• Asking Jonah to preach in Nineveh would be like asking a Jew to go to the Nazis or the parents of the Japanese journalist who was beheaded to go to ISIS. The thought of mercy in light of unspeakable atrocities is repelling to a sense of justice. Think cross and the unthinkable crime.
  • Jonah finally went. He preached judgment, and God released mercy. Mercy triumphs over judgment” (Js. 2:13). Christ gets the curse, and sinners receive righteousness. God told Ezekiel, “I take no pleasure in the death of the wicked, but rather that they turn from their ways and live” (33:11). Jonah was right: “I knew that you are a gracious and compassionate God…” (4:2). God loves sinners. The Spirit (not the preacher) convicts of sin, righteousness, and judgment, bringing mercy for the repentant. If we preach judgment, we do it, as D. L. Moody says, with tears. The last line of the book of Jonah is most telling regarding God’s heart. He reasons with Jonah, “Should I not be concerned about that great city?” Can we hear Him say, “Should I not be concerned about the Twin Cities?” “…about Seattle? Moscow? Tokyo?”
  • God initiates revival but looks for partners. “How can they hear without a preacher?” This shows the incarnational character of revival: it is both a divine and human event. No revival has ever been a solo flight from heaven. God always looks for co-workers. And He uses all kinds. Elijah showed his fragility only moments after one of the most incredible days any prophet could imagine—fire from heaven and the demolition of the prophets of Baal. John the Baptist showed his weakness when behind bars. And Jonah did not want to abandon his anger toward Assyria. Yet God chose to use him. And He will use you. Sign up!
  • The pagans come off looking better than Jonah. First, the sailors were reluctant to throw Jonah over. When they realized they had to, they offered a humble prayer showing that they believed what Jonah said about his God: “You, O Lord, have done as you pleased.” Second, the preaching of Jonah evoked incredible city-wide repentance. What a lowly response from a king: “Who know? God may yet relent and with compassion turn from his fierce anger so that we will not perish.” The greatest resisters to a move of God are sometimes the people of God. In the case of Nineveh, it was the prophet. Guard your heart when revival breaks.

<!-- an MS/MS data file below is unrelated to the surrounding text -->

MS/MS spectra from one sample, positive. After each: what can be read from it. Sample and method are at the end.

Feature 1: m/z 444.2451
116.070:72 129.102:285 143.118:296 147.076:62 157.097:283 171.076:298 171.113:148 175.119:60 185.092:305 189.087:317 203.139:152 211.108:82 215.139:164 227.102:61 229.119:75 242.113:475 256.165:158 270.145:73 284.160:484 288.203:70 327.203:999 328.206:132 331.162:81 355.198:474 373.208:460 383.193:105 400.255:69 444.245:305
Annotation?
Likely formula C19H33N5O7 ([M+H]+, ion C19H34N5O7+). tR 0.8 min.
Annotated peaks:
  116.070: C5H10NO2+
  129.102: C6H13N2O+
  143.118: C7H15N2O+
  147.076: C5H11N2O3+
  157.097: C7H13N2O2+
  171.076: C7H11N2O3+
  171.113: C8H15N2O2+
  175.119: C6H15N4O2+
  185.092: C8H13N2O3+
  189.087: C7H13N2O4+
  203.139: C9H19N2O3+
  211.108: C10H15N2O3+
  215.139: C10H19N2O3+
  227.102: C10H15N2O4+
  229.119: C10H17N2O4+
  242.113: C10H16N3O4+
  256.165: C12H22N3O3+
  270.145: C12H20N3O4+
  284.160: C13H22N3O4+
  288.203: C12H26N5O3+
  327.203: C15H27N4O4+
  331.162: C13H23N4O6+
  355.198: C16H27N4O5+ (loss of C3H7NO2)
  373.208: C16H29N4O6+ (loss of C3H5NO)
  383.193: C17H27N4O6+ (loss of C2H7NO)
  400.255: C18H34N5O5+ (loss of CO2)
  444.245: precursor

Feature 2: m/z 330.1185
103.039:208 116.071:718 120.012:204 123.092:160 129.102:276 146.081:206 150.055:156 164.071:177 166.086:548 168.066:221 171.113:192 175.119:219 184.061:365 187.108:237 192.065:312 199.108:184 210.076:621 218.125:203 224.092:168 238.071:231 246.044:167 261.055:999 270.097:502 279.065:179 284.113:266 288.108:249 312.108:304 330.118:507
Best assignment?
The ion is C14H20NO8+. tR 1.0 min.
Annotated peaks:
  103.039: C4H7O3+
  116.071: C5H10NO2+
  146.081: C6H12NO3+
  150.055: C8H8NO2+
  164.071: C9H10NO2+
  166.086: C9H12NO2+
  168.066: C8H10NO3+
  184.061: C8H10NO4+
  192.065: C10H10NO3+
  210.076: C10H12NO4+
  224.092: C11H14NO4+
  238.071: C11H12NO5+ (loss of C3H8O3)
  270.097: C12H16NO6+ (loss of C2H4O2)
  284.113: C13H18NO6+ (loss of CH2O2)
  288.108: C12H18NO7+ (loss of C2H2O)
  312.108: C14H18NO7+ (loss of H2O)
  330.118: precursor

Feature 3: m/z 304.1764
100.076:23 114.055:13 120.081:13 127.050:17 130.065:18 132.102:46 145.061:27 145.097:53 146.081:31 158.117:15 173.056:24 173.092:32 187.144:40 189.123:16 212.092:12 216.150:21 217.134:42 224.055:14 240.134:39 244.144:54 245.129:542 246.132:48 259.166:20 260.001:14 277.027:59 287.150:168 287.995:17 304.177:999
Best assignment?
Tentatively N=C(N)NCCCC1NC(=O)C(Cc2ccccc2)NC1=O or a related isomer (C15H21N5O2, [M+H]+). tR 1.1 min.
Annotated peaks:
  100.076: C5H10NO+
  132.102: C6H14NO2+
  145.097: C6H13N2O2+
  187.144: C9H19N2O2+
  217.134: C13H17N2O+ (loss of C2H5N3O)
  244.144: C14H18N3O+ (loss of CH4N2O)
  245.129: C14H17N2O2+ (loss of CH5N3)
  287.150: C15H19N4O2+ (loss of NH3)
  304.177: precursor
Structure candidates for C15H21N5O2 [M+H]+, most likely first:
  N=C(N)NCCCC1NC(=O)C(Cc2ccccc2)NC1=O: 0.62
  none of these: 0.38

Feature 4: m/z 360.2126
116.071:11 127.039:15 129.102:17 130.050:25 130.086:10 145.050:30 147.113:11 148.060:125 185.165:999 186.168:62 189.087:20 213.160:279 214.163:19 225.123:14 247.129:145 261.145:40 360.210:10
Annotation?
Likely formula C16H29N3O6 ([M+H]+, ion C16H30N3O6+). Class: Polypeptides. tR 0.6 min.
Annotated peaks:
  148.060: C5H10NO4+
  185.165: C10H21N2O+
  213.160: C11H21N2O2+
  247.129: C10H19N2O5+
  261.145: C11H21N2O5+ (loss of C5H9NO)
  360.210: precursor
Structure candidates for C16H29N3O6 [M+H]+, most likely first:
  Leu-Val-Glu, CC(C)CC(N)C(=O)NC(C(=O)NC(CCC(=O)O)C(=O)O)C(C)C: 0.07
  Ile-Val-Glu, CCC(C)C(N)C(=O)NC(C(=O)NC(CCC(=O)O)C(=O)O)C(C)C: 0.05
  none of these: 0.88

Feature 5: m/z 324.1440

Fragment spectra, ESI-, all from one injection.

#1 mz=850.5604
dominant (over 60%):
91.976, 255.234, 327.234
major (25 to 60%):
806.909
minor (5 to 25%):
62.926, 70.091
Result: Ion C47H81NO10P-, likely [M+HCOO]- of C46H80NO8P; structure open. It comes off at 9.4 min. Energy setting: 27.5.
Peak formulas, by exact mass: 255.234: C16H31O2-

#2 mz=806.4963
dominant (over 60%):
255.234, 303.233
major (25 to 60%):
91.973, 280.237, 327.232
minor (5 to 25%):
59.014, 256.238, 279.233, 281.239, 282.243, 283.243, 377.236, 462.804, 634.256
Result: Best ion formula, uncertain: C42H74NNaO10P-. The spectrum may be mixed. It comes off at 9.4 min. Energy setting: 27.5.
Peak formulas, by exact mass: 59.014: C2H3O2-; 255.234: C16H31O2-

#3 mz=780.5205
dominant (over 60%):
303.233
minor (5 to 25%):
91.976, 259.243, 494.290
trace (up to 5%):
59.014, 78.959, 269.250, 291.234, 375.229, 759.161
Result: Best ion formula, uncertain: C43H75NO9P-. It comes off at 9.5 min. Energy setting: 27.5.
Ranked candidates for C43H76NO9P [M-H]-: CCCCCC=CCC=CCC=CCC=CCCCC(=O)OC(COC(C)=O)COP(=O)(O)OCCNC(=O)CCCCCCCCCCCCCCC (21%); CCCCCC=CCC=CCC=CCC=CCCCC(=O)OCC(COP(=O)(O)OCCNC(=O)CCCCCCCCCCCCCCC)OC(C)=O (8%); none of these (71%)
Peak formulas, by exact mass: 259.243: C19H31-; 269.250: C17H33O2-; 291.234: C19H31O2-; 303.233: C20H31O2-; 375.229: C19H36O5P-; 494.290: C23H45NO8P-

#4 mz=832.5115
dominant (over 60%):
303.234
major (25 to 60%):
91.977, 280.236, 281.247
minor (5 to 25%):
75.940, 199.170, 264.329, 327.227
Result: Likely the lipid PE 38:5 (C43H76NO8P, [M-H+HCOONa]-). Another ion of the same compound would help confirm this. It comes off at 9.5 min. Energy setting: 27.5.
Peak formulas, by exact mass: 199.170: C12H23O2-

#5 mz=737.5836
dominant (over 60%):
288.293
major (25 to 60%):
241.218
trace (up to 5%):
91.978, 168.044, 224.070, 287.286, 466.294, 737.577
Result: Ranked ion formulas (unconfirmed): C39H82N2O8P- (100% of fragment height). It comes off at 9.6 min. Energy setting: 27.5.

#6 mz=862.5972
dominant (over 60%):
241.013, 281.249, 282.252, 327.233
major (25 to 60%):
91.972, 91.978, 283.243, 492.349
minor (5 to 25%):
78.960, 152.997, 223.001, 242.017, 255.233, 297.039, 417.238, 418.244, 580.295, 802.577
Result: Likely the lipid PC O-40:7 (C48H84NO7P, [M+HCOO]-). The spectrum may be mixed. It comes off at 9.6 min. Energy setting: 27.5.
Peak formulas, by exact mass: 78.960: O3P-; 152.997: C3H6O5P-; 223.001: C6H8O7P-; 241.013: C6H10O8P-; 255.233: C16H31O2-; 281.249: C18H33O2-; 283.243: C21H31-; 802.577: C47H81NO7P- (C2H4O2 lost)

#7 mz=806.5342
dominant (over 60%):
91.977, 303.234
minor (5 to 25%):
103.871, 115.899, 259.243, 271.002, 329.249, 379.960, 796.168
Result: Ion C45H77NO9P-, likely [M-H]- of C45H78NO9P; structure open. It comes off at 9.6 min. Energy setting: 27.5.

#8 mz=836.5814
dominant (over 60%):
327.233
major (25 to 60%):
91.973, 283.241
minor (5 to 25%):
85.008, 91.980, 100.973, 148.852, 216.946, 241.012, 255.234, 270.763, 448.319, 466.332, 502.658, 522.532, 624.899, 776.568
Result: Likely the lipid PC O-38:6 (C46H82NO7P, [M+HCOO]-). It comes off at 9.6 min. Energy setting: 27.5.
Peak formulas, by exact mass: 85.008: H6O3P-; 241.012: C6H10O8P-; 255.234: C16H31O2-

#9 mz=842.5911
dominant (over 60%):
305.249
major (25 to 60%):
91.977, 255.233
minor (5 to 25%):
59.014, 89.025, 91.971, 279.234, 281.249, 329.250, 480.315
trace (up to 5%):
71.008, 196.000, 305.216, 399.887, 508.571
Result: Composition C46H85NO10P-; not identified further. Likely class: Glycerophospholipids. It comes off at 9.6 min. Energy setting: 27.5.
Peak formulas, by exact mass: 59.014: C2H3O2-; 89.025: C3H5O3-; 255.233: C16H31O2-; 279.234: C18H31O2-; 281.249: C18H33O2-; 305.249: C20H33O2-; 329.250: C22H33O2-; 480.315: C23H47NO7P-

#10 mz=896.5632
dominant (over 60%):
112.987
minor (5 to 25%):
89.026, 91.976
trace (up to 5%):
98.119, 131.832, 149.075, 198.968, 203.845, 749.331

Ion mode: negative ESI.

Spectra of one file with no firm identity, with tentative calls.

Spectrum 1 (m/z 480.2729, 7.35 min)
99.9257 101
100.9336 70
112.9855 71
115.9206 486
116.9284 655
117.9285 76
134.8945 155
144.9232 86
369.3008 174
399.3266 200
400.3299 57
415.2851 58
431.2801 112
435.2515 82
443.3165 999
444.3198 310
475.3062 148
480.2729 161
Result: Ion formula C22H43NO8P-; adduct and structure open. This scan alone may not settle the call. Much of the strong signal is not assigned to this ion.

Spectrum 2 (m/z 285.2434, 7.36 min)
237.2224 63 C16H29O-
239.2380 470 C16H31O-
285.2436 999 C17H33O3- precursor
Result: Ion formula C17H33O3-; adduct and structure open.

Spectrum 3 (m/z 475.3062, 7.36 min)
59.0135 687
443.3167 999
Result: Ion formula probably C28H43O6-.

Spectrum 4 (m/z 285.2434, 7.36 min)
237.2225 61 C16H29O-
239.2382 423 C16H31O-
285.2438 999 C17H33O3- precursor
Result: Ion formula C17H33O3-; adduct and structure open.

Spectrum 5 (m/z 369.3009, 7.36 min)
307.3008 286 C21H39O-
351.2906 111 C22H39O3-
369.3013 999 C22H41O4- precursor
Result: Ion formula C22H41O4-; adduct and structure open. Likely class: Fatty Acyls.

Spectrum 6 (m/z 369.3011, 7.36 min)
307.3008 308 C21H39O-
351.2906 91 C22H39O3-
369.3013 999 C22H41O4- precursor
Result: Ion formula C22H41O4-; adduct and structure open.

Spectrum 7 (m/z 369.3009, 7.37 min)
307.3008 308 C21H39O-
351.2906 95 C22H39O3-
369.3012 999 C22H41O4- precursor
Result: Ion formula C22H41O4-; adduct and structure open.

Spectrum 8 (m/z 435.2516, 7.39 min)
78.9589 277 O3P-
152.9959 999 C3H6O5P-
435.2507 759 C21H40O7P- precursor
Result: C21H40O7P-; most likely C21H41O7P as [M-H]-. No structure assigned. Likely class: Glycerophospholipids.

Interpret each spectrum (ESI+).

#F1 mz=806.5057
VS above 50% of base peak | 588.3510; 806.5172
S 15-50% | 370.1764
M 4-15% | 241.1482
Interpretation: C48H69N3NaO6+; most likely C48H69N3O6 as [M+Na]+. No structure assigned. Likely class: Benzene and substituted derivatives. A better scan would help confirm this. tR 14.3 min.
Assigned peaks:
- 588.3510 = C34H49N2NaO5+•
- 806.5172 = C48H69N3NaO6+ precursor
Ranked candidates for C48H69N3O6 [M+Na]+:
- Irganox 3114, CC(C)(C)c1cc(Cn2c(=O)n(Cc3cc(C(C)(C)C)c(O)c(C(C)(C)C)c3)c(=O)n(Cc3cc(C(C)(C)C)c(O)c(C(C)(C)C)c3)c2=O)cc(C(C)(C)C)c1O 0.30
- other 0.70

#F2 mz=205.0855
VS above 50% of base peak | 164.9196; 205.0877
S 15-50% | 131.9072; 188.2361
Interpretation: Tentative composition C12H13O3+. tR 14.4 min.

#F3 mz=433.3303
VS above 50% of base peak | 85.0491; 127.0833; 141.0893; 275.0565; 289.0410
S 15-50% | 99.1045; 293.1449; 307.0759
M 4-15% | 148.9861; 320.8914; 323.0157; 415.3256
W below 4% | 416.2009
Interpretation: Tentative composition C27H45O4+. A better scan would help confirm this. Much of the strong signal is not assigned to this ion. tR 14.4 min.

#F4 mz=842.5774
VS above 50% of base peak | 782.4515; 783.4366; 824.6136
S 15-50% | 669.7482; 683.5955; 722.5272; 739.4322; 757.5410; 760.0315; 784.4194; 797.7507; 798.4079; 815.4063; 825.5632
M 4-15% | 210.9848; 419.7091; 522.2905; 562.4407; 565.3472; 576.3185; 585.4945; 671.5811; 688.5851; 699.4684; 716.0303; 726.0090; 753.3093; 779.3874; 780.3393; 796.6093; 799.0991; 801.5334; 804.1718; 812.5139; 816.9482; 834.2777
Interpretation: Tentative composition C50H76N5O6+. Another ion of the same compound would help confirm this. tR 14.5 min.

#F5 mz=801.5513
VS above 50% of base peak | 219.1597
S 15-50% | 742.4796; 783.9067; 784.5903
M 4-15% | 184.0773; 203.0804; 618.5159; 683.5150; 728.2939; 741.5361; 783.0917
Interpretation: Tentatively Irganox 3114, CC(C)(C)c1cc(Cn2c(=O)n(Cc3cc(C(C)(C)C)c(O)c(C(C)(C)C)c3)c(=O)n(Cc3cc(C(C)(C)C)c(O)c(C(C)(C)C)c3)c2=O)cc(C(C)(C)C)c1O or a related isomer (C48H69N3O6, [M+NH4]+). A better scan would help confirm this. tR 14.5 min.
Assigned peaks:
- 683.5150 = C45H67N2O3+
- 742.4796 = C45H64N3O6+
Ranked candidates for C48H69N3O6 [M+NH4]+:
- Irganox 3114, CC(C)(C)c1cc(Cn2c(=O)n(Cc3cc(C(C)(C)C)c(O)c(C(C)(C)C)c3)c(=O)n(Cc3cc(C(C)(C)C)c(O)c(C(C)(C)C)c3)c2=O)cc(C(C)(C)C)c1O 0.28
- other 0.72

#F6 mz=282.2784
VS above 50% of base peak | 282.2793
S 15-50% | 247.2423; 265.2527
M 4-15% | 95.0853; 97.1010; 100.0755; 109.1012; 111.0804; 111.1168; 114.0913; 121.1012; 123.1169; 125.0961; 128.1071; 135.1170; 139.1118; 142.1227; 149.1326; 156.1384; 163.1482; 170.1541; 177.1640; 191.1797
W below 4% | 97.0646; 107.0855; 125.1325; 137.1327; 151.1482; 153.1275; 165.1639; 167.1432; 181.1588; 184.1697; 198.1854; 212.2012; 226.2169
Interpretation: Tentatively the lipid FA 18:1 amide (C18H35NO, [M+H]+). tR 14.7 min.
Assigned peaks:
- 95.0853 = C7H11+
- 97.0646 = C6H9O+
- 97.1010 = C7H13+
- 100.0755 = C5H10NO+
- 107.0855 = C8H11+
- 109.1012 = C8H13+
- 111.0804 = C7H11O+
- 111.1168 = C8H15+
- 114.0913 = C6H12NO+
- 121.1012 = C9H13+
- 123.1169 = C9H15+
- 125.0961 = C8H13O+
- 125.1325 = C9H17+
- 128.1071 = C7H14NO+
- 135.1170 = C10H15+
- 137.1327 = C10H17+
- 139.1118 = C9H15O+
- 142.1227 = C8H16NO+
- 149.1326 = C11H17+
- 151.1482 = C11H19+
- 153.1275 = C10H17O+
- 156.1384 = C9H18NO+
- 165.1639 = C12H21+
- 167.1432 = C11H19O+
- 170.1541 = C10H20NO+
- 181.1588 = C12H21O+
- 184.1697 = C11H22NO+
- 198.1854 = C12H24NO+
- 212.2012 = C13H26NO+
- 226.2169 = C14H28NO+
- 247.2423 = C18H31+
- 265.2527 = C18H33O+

• Six centuries after Assyria fell, “a wicked and adulterous generation” asked for a sign. Jesus gave them Jonah, who prefigured His death and resurrection. The greatest proof of His Sonship was not the healing of a demonized blind man—enough of a sign, but His coming out of the tomb, just as Jonah came out from a death-defying ordeal in the same time-frame. Jesus also said remarkably, “The men of Nineveh will stand up at the judgment with this generation and condemn it; for they repented at the preaching of Jonah, and now one greater than Jonah is here” (Matt. 12:41). Listen to that: they were truly converted—by a prejudiced preacher. They will say to religious resisters, “What?! We repented with Jonah, and you didn’t even repent with the Son of God!” Powerful book, powerful message, powerful God!


  1. Drex says:

    Important and pivotal times these… Revival will occur where fervent prayer, opportunity, and personal points of painful need converge.

  2. Rich Johnson says:

    Thank you for this message. I heard a related sermon preached several weeks ago suggesting that God views ISIS today like He viewed Nineveh in Jonah’s day. God gave Jonah the message of repentance that He wanted preached to that barbarous, ruthless people and they repented, much to Jonah’s chagrin, for Jonah wanted them judged by God. Is God calling another group of barbarous murderers, who call themselves ISIS, to repentance? Is God raising up believers that He will use to make that happen, and will God grant ISIS repentance? Will these sons of Ishmael come to faith in Christ? Will our desire be that which God has, that He desires all men to be saved and come to the knowledge of the truth?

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